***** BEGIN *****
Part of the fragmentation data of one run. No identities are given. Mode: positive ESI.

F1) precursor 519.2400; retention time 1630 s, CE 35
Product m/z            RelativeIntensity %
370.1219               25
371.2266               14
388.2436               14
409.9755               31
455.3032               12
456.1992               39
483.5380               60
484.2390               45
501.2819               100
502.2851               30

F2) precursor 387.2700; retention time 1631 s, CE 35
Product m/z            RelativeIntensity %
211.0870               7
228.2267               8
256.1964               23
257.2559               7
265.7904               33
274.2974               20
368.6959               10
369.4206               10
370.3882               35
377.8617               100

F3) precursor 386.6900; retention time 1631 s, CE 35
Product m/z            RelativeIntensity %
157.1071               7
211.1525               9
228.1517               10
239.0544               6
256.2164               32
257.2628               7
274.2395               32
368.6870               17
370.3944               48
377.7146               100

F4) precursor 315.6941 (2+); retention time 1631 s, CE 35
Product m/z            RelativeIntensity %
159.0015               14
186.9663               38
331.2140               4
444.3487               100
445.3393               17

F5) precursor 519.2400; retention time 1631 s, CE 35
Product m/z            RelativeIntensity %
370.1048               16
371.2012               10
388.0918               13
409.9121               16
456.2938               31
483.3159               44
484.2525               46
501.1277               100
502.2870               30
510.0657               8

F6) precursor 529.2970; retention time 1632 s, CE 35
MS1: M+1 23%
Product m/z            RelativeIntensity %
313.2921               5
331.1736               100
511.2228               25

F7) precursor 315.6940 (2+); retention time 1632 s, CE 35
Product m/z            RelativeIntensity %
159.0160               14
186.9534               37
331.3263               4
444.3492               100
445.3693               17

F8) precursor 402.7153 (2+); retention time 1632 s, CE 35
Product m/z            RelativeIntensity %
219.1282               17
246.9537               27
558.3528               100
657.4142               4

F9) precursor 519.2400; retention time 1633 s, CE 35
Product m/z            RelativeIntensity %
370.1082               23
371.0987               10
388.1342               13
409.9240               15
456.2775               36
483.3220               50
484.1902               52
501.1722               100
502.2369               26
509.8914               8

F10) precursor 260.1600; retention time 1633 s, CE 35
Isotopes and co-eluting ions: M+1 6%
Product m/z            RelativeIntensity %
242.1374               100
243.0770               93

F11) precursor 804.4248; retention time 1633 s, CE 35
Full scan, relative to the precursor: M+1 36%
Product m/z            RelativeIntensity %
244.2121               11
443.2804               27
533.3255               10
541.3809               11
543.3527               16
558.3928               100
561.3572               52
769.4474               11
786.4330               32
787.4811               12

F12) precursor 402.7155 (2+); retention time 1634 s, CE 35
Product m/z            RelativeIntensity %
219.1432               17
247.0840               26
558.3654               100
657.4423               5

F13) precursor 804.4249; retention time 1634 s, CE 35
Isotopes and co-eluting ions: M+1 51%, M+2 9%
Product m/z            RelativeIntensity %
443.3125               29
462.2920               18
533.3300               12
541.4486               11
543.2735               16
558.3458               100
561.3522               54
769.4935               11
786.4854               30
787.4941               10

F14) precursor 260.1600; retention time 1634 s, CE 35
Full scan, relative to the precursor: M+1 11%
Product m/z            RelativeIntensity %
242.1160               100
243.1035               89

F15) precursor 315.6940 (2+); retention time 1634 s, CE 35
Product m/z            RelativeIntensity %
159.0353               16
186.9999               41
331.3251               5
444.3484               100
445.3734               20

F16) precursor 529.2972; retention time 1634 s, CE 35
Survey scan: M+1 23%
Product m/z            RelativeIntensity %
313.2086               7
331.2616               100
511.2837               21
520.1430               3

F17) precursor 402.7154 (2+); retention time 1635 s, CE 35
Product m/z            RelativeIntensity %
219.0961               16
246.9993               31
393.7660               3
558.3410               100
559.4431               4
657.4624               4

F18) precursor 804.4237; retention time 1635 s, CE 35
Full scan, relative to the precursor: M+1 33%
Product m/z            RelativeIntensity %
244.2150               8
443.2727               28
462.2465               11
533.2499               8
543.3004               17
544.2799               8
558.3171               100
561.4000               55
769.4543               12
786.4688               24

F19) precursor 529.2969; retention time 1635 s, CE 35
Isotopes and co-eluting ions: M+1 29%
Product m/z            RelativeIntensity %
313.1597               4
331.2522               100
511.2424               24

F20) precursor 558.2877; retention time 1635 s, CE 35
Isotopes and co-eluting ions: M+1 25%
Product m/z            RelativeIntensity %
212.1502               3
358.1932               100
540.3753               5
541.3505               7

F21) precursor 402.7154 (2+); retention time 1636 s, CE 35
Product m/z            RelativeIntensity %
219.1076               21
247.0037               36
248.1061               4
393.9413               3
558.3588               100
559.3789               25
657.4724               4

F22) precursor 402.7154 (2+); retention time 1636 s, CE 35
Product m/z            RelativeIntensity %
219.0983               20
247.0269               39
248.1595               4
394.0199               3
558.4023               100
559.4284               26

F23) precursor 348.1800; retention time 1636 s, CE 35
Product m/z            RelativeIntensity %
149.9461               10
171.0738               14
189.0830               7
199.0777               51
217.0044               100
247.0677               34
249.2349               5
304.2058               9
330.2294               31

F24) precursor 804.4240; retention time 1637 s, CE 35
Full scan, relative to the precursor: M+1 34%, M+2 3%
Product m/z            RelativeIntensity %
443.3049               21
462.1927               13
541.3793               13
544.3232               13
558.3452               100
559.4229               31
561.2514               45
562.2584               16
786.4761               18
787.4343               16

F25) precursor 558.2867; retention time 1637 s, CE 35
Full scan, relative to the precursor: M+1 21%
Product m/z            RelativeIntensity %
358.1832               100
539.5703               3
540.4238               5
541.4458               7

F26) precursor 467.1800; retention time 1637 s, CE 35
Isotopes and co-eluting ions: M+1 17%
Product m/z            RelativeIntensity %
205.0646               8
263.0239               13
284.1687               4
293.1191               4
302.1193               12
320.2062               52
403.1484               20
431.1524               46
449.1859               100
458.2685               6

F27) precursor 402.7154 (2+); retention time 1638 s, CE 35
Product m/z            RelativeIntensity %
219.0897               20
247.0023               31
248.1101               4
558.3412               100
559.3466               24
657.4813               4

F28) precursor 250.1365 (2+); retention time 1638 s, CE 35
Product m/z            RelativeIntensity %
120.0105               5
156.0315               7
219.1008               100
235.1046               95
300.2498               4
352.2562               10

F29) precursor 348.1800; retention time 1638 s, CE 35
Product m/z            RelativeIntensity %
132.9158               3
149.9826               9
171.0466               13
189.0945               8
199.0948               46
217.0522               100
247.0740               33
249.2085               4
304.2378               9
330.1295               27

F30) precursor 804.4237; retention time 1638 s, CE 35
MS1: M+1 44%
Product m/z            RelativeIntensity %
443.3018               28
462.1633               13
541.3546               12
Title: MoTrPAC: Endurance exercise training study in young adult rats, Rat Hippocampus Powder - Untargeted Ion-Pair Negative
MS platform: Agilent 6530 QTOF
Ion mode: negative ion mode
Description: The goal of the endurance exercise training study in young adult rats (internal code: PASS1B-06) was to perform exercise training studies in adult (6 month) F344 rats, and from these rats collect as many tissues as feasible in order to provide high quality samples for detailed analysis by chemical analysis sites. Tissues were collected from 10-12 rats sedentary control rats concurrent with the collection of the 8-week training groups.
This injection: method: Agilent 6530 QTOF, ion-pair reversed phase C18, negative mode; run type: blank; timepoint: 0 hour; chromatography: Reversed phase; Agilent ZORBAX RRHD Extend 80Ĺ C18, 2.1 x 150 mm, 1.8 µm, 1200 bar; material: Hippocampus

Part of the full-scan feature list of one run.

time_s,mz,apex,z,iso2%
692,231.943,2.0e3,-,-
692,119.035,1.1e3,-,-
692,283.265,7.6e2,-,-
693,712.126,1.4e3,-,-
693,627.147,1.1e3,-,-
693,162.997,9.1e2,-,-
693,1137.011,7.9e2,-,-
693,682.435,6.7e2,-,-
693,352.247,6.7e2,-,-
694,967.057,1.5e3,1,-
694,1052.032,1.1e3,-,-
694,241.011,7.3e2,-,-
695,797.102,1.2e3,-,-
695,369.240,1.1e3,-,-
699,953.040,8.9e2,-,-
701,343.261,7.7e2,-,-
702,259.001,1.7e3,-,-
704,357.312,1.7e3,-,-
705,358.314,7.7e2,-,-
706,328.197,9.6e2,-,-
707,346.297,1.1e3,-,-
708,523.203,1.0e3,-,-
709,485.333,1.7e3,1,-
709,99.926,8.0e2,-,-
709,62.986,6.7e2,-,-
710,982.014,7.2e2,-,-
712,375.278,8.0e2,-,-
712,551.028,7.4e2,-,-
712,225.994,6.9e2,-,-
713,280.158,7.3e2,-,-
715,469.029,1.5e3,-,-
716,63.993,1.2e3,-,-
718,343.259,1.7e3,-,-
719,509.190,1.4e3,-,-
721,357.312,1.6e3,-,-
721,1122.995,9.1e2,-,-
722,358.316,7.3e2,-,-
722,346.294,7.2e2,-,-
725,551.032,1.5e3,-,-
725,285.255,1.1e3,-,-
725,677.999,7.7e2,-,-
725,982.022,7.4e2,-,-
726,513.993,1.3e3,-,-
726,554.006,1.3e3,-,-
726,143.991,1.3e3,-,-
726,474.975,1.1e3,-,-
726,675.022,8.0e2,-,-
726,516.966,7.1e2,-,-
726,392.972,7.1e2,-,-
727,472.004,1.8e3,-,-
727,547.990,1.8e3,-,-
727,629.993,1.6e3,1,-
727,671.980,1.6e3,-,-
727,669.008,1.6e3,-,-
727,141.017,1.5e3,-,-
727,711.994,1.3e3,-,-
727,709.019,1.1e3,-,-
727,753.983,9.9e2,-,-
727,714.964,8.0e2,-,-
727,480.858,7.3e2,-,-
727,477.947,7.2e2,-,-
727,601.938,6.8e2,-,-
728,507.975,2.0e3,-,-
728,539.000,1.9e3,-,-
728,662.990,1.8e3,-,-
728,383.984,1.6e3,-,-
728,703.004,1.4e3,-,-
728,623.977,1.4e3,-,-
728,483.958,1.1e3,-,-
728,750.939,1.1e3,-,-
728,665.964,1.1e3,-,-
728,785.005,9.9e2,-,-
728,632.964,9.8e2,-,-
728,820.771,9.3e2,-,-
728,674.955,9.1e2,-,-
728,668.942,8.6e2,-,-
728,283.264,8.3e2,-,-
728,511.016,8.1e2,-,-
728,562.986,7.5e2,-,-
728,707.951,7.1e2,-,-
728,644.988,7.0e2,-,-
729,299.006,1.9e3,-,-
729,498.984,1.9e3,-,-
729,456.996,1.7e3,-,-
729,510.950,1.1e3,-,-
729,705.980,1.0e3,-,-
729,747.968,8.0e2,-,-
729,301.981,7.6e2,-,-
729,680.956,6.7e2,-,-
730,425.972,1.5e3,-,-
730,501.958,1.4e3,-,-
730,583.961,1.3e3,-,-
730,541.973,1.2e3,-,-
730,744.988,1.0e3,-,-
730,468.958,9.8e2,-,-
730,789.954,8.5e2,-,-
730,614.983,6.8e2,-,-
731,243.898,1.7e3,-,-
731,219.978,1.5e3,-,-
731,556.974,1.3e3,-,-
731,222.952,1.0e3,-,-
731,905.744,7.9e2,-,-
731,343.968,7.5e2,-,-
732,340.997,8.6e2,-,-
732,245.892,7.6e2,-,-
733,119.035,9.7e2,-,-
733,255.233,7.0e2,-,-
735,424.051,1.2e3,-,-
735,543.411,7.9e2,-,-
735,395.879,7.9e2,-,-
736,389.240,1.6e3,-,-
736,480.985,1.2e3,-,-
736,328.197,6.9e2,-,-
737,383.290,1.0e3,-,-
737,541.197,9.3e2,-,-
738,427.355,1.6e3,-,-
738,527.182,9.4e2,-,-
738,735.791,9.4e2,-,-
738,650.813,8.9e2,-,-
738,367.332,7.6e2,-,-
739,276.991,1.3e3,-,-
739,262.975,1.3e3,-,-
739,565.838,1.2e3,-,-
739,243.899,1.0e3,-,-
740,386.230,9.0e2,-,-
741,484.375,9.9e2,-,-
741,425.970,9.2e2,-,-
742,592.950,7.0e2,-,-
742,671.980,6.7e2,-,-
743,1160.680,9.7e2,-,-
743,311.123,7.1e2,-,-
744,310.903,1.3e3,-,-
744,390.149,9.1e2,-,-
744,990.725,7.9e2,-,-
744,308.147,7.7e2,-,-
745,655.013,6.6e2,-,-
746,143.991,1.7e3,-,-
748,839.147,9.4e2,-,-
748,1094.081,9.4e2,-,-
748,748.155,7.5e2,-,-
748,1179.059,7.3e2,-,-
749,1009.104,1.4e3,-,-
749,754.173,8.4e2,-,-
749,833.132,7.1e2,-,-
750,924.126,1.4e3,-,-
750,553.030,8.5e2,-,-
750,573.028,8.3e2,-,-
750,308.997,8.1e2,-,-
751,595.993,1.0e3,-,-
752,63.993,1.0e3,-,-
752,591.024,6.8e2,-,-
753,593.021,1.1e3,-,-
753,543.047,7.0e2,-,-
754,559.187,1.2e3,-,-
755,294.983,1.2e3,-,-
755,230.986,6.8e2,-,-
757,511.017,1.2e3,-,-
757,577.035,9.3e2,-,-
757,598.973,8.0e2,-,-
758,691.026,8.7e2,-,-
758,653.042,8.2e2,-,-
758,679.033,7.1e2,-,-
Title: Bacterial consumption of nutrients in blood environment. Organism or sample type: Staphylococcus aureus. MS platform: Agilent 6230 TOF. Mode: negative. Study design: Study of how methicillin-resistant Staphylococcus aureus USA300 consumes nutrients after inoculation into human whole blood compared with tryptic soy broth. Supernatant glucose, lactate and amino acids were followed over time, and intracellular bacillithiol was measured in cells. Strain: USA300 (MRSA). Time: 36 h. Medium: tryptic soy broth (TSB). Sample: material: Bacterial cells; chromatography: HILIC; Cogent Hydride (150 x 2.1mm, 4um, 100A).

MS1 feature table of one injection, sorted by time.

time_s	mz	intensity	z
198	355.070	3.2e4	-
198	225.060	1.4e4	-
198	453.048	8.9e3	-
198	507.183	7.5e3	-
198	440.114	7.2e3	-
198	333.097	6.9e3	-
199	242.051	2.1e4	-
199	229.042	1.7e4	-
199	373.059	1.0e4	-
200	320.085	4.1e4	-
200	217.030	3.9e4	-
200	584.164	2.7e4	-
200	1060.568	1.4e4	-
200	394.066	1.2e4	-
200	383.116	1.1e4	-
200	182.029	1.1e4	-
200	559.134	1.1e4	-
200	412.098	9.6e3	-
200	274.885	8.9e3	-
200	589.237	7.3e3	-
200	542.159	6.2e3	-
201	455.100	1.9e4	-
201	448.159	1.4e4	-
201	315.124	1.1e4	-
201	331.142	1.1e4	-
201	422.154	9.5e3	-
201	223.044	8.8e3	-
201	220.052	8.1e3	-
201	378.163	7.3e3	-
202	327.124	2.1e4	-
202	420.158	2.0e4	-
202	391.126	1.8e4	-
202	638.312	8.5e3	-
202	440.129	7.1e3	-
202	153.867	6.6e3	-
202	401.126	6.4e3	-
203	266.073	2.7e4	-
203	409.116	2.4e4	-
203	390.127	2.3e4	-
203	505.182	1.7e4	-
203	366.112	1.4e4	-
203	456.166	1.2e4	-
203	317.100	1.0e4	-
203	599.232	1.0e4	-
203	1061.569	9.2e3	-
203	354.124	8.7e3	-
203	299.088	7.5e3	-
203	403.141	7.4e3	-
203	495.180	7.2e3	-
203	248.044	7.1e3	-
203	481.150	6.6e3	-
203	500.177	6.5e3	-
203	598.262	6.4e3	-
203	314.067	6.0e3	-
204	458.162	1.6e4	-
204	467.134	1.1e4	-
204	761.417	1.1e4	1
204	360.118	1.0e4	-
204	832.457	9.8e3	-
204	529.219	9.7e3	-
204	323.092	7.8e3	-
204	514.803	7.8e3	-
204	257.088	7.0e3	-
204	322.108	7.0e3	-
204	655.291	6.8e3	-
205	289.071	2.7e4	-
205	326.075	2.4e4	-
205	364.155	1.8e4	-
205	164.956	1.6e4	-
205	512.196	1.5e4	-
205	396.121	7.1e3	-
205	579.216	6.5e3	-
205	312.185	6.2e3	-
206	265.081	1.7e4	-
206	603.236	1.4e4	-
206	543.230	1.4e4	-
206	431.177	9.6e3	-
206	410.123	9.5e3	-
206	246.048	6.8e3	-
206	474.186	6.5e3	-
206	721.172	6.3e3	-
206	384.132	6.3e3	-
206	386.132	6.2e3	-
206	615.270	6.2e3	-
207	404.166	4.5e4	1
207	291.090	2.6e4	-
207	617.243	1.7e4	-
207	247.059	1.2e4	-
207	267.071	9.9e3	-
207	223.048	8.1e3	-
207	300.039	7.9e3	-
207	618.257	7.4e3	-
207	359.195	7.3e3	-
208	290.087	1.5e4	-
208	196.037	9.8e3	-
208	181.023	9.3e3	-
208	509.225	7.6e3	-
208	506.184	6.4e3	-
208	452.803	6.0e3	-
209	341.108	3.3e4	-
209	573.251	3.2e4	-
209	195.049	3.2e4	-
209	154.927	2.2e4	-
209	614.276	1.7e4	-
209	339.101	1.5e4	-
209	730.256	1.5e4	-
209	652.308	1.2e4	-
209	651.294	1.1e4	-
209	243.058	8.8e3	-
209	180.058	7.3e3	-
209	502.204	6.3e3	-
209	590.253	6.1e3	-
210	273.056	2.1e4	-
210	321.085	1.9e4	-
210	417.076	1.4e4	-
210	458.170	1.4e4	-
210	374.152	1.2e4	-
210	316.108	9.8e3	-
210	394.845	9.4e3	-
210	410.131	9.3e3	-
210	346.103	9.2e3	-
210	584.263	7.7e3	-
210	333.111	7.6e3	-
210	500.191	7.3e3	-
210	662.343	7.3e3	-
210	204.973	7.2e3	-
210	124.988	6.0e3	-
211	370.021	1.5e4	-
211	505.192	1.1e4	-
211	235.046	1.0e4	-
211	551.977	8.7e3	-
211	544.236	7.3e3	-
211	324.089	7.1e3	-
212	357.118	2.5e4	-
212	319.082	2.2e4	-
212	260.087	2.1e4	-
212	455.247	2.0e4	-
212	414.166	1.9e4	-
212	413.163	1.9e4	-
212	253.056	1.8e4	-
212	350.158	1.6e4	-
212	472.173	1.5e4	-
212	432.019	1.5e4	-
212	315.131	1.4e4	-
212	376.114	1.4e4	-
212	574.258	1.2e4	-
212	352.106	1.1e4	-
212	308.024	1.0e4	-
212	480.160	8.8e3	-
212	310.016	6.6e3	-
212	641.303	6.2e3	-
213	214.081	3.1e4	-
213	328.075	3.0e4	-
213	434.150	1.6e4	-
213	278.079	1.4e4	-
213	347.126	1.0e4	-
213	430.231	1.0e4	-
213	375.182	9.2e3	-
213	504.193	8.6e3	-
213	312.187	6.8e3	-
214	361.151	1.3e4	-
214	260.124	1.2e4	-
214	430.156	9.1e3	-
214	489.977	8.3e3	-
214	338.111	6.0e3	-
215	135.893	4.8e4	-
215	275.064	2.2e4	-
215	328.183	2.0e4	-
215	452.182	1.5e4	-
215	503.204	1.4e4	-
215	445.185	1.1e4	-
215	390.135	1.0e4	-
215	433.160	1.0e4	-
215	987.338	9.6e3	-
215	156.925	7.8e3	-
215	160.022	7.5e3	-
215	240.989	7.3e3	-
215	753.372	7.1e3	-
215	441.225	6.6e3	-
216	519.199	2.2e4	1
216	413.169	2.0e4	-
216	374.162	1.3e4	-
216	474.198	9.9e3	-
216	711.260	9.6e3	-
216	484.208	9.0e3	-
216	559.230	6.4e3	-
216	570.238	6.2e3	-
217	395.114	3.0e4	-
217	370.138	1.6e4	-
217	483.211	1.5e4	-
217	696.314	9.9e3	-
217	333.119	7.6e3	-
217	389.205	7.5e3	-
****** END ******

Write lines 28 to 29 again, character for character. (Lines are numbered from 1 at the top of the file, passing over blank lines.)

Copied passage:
157.1071               7
211.1525               9